The graphite fiber rope 11 represents a straight graphite core, around which filaments of an electrically conductive material are wound with a predetermined pitch. According to the embodiment of FIG. 2, it is assumed that first, a predetermined number of metal filaments 20 are wound clockwise around the graphite fiber rope 11 and a corresponding number of metal filaments 21 is wound counterclockwise about the rope wrapped in this manner. In this manner, a net-like structure incorporating the metal filaments 20 and 21 of the electrically conductive material is made on the outside surface of the graphite fiber rope 11 the conductive material extends up to the contact surface of the running surface 8 of the brush. Preferred is cabling with the graphite fiber rope 11 as a long, straight core, around which the metal filaments 20 and 21 are wound. However, the graphite fiber rope 11 itself can be made with a lay. Advantageously, a smaller pitch is preferred in order to avoid microscopic cracks by locally overstraining the graphite fibers 18.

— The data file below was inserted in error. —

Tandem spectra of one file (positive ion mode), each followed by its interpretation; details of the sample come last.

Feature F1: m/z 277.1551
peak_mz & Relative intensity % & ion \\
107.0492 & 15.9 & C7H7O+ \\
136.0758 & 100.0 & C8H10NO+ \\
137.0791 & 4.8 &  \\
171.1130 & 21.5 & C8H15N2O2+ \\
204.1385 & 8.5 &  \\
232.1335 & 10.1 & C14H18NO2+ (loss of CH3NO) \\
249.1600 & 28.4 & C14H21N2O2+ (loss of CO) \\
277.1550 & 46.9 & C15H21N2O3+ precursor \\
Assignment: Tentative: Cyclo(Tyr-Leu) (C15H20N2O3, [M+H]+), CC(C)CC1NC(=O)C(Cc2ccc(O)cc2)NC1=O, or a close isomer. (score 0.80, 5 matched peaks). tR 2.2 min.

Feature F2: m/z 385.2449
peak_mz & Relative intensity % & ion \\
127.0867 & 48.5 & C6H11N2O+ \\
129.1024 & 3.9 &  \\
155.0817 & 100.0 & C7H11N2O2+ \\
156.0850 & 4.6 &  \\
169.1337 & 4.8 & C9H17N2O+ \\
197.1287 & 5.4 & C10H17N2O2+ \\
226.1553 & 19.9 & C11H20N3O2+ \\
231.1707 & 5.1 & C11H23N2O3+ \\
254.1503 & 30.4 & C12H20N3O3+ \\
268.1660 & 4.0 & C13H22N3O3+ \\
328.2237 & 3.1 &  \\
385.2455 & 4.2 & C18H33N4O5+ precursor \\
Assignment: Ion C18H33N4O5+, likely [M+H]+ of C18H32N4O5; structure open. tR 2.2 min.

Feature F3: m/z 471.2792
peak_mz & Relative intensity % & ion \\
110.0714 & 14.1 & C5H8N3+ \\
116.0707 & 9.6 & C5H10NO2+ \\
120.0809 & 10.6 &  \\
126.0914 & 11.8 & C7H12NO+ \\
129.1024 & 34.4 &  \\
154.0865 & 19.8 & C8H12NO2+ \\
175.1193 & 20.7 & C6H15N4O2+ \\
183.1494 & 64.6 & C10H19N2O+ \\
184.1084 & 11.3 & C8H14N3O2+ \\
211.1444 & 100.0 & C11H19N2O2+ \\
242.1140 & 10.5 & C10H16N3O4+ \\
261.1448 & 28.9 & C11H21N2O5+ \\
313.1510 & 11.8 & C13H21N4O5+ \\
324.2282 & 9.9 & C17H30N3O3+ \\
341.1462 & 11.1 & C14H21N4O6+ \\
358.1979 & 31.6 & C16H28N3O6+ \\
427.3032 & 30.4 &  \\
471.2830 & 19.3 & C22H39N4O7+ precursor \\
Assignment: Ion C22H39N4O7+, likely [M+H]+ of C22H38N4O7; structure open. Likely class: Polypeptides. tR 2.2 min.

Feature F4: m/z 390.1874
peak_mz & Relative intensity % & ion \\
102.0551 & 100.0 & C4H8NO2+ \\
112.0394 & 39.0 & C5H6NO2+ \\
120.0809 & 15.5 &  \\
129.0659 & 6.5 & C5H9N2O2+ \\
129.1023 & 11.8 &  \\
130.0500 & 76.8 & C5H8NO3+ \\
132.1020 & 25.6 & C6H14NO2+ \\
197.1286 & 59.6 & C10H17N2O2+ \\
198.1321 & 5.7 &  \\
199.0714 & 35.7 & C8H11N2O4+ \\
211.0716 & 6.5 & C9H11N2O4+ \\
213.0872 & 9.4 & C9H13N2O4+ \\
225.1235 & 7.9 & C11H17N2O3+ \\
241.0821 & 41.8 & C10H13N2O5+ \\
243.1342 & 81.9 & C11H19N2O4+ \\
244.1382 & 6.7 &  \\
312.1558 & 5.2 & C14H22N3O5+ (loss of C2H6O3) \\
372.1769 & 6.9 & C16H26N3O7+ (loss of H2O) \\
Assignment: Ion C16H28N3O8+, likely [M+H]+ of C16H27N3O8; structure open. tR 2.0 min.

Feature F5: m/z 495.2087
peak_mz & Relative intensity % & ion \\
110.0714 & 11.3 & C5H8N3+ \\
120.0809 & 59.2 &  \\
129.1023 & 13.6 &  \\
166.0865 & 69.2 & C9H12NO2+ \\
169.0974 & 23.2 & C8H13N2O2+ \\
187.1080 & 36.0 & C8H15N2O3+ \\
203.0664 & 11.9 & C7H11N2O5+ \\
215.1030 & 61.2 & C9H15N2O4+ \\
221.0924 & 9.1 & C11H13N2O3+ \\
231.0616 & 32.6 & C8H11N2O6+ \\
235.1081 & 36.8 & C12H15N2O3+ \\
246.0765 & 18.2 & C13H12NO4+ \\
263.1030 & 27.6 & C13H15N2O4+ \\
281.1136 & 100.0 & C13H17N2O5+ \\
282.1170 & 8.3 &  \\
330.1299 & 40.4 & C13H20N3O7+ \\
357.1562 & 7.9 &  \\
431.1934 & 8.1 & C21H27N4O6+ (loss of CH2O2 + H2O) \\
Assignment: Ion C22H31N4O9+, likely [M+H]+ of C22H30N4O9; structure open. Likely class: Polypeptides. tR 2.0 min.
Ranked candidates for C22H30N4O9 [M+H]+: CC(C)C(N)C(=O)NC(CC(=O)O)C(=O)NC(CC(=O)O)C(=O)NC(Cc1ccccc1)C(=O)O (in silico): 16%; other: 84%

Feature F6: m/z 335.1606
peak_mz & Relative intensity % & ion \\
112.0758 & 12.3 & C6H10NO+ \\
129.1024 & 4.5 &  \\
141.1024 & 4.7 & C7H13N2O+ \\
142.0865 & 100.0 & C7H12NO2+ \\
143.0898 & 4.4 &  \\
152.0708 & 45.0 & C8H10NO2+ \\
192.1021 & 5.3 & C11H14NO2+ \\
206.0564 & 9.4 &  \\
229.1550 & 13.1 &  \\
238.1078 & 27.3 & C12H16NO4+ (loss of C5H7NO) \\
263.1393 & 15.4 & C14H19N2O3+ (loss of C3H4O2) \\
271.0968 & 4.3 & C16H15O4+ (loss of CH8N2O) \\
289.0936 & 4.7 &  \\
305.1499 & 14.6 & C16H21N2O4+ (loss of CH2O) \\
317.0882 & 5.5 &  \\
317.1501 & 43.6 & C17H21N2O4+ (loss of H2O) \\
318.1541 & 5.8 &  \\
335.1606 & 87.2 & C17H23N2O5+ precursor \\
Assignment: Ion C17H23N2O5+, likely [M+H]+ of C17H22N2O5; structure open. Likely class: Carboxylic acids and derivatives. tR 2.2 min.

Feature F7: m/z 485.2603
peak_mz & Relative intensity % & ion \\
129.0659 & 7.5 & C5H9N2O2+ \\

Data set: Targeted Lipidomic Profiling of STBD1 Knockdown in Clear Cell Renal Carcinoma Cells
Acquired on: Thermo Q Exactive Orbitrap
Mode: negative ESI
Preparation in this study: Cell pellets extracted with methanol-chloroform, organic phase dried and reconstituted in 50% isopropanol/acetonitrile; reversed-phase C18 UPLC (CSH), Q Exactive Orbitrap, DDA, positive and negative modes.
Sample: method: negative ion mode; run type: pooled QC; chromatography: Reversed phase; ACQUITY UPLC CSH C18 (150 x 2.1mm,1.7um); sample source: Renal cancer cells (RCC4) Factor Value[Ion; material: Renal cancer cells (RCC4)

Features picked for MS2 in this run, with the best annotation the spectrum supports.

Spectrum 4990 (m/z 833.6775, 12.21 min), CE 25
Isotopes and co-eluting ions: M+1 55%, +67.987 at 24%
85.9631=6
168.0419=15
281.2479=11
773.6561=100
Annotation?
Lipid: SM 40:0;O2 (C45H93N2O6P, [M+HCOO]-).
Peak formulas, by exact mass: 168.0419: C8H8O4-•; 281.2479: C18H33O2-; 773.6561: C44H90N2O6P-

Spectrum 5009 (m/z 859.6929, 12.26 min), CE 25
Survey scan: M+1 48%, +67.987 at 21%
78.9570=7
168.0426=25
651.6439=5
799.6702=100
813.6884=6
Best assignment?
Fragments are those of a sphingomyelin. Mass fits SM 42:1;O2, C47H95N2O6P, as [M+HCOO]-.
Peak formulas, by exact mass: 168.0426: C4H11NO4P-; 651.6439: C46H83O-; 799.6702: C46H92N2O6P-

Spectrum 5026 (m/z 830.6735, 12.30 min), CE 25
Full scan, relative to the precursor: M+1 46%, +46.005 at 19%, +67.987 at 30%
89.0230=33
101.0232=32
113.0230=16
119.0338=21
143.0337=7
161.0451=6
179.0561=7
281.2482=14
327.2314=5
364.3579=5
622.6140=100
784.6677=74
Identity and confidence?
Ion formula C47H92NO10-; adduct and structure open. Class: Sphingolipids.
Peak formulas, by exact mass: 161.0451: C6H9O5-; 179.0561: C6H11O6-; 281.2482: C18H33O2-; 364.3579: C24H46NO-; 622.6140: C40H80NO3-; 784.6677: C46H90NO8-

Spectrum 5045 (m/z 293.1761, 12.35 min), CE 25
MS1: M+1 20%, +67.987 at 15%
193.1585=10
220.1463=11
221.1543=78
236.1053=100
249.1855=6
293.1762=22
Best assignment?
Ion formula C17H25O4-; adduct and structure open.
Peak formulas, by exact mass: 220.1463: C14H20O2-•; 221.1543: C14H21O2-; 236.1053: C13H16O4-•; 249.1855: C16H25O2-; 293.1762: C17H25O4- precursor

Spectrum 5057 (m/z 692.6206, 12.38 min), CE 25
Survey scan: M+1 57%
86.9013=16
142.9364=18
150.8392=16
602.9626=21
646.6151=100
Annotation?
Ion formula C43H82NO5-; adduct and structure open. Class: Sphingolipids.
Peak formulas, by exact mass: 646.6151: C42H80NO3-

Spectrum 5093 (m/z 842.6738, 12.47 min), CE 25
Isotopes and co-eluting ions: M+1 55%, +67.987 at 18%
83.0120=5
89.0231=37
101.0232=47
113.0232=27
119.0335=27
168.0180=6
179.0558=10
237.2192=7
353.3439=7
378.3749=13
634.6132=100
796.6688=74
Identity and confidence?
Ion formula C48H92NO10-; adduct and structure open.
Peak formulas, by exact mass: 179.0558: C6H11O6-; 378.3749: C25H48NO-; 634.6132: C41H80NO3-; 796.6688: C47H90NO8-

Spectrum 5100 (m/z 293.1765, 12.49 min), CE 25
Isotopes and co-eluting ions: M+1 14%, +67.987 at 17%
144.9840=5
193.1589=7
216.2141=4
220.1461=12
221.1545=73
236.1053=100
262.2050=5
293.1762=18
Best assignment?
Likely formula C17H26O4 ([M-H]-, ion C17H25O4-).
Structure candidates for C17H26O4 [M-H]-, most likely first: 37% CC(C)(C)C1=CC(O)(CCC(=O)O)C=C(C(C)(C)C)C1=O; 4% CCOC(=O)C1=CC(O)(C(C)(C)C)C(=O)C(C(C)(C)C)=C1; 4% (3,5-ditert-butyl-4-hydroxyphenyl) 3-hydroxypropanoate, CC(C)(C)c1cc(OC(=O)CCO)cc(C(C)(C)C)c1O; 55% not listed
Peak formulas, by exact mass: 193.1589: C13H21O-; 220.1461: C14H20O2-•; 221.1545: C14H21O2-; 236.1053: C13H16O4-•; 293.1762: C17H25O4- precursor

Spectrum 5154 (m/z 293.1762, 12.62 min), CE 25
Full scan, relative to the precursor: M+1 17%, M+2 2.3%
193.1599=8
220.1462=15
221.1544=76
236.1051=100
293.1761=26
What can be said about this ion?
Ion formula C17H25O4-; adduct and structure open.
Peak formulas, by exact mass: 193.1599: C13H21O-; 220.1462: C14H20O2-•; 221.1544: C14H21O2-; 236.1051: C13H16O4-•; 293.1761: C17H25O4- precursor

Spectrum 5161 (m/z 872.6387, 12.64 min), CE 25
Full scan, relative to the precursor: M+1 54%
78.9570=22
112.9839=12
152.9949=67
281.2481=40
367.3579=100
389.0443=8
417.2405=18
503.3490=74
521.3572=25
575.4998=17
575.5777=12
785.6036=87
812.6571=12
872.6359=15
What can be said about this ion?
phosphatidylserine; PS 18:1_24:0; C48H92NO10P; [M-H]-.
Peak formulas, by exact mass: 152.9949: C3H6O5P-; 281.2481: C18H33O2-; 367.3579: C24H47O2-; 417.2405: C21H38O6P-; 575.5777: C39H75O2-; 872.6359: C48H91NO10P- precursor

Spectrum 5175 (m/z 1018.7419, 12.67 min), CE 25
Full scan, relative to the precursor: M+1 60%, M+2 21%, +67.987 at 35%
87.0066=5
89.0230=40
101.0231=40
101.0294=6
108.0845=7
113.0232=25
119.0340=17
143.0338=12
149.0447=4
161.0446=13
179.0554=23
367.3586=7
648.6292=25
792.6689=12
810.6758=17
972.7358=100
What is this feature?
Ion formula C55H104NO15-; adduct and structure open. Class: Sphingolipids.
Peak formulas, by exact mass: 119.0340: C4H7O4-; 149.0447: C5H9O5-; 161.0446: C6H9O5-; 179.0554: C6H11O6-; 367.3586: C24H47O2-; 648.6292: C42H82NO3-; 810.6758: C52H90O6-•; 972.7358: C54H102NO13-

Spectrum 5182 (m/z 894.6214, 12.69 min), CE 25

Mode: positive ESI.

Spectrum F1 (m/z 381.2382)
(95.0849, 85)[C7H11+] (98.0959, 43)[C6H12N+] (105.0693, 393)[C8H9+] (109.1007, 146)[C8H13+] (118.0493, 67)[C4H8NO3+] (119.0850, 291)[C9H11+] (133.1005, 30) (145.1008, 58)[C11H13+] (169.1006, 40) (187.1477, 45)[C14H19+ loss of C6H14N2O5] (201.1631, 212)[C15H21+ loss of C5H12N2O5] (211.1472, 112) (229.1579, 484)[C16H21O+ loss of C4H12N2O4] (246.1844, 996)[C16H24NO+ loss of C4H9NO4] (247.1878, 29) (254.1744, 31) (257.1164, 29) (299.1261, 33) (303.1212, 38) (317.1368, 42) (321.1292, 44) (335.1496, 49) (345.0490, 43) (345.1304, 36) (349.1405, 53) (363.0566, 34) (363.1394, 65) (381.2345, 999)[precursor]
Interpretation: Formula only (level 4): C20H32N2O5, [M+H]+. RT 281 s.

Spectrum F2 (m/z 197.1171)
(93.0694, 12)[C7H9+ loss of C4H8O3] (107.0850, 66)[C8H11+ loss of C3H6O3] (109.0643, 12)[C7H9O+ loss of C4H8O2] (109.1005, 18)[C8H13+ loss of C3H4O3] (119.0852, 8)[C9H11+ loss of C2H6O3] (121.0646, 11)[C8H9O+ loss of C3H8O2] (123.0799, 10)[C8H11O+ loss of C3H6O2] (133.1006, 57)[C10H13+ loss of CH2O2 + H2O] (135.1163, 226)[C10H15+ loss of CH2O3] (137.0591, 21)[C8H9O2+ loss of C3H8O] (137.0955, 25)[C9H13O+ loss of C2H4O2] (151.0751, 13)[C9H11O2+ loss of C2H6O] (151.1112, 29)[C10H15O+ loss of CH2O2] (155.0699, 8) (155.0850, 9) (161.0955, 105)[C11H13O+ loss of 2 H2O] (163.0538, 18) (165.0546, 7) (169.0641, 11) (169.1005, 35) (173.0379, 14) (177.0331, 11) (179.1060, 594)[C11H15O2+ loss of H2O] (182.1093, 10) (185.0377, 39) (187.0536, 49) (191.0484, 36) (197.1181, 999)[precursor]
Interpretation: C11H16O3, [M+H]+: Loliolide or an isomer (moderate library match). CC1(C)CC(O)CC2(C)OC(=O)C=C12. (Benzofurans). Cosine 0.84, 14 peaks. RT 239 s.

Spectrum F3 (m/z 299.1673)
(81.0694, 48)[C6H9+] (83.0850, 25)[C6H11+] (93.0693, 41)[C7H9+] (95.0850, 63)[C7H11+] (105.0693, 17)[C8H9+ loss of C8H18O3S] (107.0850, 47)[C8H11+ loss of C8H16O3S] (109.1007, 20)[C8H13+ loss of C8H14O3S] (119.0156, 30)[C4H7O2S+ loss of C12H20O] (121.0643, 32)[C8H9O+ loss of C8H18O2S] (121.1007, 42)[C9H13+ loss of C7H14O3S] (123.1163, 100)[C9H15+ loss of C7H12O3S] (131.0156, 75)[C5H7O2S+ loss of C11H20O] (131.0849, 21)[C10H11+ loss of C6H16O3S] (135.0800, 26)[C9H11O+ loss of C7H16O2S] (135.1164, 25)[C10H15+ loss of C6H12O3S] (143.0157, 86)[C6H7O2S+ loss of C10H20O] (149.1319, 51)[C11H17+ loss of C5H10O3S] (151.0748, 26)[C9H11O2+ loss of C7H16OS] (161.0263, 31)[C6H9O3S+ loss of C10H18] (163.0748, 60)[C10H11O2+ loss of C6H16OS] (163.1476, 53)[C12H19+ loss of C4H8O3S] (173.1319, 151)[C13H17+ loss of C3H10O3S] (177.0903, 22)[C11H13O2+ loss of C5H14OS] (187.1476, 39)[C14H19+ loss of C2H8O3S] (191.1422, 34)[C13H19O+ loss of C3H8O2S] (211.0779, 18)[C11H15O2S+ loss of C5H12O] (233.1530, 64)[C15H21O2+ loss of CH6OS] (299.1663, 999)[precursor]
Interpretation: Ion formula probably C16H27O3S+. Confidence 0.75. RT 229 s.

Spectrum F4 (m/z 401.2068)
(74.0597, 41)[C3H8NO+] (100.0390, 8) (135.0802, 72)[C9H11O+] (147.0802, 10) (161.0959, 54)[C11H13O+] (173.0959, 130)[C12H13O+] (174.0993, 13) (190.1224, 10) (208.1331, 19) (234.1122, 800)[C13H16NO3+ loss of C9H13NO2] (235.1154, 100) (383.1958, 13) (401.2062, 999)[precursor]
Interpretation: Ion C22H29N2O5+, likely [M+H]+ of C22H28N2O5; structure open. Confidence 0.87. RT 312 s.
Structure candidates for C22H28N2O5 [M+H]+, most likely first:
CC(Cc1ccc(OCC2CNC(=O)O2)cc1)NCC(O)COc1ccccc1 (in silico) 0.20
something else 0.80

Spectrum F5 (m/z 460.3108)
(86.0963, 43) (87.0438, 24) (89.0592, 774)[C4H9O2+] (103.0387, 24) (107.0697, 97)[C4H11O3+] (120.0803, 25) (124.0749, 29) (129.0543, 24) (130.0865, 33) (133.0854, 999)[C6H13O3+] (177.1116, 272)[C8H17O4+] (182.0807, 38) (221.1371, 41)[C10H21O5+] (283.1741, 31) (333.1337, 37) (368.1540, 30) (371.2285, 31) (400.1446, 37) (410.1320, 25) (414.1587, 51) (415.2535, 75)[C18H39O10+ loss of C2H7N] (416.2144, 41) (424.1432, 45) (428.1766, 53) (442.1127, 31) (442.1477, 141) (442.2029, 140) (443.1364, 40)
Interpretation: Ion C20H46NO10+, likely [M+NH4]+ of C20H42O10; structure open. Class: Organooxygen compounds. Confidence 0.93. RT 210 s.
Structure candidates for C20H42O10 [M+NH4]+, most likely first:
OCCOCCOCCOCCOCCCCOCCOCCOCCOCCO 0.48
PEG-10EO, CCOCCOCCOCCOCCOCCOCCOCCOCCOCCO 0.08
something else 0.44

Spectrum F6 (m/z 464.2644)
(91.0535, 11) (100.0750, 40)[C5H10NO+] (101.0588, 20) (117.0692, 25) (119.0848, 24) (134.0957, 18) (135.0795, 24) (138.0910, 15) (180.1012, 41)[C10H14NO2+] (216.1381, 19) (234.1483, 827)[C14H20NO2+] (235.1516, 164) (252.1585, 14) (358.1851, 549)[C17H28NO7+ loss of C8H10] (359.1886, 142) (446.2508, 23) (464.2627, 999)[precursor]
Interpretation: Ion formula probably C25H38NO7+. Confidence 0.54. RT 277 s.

The metal filaments 20 and 21 are made of electrically highly conductive materials such as copper, silver or of alloys of copper and silver with each other or with other components, with a filament thickness of less than 500 μm and preferably less than 100 μm. The choice of the alloy components can be made so that, for instance, corrosion of silver or copper under certain external conditions is prevented. In addition, metal filaments with corrosion protection layers can also be provided. Instead of an alloy, clad conductors can also be used, which have, for instance, a copper core and a silver jacket. Such a clad conductor can also contain a core and, correspondingly, a jacket of a material which improves, in addition to the graphite, the sliding between the brush 2 and the rotating running surface 8, or reduces the abrasion. A lubricant can thus be fed in advantageously in a continuous manner in the course of the abrasion. This is of advantage particularly under very dry climatic conditions, under which graphite is known to have a considerably less lubricating action and more abrasion.